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Monsanto Seeks to Undo $289M Roundup Verdict as 8,700 Similar Lawsuits Await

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Monsanto's Roundup weedkiller. Mike Mozart / Flickr / CC BY 2.0

Monsanto will ask a San Francisco judge on Wednesday to throw out a jury's $289 million award to a former school groundskeeper who claimed the company's glyphosate-based weedkillers, Roundup and Ranger Pro, caused his non-Hodgkin lymphoma.

Superior Court Judge Suzanne Bolanos, who oversaw the trial, has the power to overturn the verdict, reduce the award amount or order a new trial.


The plaintiff, Dewayne Johnson, was the first among 8,700 people in the U.S. who have made similar cancer claims against Monsanto, which is now owned by Germany's Bayer.

The Associated Press reported:

Attorneys for the company say Johnson failed to prove that Roundup or similar herbicides caused his lymphoma, and presented no evidence that Monsanto executives were malicious in marketing Roundup. Bolanos was not expected to rule immediately.

Regulators around the world have concluded on "multiple occasions" that the active ingredient in Roundup — glyphosate — is not a human carcinogen, the attorneys said in court documents. They called the jury verdict "extraordinary" and said it requires "exceptional scrutiny."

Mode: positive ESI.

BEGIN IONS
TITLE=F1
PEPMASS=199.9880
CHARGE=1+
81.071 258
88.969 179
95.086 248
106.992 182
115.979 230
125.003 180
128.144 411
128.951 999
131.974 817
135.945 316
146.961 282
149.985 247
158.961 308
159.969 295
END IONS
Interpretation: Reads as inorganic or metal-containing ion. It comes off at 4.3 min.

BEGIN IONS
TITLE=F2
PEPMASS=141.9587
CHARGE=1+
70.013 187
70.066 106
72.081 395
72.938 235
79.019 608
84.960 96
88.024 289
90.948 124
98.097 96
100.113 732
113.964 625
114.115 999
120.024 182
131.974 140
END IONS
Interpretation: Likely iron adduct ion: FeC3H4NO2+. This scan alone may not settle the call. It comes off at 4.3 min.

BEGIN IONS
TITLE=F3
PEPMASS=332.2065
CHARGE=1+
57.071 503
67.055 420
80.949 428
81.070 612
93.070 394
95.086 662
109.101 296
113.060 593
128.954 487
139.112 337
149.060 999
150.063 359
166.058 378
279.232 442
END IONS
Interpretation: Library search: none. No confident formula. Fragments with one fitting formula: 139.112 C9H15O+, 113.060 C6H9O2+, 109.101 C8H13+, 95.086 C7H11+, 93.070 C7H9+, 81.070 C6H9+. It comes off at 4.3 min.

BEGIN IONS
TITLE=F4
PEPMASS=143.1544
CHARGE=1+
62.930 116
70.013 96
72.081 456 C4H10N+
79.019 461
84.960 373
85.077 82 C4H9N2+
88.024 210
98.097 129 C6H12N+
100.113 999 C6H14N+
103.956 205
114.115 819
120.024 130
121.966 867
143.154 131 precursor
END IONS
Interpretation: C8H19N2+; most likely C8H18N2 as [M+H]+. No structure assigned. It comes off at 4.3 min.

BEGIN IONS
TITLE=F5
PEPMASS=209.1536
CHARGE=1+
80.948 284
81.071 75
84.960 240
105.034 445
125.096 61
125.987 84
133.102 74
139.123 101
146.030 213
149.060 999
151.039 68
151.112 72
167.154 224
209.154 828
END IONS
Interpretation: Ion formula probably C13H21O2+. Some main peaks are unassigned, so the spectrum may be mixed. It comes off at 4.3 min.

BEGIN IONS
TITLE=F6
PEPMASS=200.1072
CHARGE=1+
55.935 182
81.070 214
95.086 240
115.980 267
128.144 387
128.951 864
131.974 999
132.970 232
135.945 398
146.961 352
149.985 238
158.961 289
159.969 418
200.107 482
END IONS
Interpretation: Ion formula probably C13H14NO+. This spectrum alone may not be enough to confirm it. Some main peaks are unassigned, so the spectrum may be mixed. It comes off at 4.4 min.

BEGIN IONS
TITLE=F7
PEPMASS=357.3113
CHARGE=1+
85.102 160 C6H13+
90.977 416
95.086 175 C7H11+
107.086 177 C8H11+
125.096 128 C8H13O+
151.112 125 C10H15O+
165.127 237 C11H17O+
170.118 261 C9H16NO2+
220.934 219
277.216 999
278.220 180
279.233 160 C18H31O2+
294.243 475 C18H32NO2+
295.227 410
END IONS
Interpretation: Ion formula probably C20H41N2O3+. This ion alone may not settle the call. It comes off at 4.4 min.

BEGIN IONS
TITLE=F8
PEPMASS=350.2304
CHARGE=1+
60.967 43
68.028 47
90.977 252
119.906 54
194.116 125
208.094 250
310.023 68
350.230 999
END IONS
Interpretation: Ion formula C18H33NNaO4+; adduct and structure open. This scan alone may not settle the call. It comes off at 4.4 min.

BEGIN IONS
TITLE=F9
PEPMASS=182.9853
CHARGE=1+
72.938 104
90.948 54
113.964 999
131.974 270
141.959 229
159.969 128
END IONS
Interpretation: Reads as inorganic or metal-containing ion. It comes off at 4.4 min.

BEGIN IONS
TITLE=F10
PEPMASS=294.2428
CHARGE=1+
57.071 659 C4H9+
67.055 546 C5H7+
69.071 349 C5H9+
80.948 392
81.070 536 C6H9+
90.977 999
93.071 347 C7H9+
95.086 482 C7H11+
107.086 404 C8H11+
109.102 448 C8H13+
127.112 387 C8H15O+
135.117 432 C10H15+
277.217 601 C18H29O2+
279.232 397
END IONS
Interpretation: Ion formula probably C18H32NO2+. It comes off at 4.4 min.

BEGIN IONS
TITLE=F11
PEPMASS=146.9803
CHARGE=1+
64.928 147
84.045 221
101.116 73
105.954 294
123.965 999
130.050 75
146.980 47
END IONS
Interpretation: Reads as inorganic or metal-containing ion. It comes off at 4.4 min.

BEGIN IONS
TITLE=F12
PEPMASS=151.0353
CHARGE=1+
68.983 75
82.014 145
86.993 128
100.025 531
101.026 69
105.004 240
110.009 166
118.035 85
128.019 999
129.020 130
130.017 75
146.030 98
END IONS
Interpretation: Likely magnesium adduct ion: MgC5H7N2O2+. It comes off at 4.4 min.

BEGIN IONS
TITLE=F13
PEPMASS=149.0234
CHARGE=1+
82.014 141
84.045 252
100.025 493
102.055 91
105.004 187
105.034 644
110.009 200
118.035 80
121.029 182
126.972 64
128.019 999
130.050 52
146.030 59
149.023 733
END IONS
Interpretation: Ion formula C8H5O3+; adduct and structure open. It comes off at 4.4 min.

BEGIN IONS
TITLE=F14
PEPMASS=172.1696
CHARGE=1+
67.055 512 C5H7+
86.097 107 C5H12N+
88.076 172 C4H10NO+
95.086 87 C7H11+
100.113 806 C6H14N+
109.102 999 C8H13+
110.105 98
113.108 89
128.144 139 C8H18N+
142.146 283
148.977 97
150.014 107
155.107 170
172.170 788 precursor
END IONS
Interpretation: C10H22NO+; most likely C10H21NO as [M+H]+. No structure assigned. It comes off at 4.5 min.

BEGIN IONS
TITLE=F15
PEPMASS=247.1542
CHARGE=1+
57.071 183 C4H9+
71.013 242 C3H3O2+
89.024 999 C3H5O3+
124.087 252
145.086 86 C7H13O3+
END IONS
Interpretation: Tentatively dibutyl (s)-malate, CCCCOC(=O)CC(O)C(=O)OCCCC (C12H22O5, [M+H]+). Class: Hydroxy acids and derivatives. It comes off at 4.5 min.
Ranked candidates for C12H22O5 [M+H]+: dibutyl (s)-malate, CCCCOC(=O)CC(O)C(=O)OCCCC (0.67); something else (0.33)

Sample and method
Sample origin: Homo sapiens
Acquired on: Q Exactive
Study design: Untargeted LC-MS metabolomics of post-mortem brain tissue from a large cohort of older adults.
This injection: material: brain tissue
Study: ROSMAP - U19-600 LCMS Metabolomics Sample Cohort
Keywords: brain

A judgement in favor of the company could discourage the other lawsuits and allow Bayer to avoid a "rush to trial after trial," Bloomberg reported. More trials over the controversial herbicide are scheduled for February.

Jonas Oxgaard, an analyst at Sanford C. Bernstein & Co., estimated to Bloomberg that Bayer's market value is discounted by as much as $15 billion due to the jury's verdict.

"Getting the first ruling overturned would be huge for Bayer—likely reversing most of the discount," Oxgaard told the publication.

Johnson's lawyer, Brent Wisner, said the jury made the right decision in August when they awarded his client with $289 million in damages.

"This was a considerate, thoughtful and well-educated jury that looked at the science to conclude glyphosate causes cancer," Wisner told Reuters in August.

"Mr. Johnson's story is tragic and could have been prevented if Monsanto actually showed a modicum of care about human safety," Johnson's lawyers also responded in court documents cited by the AP.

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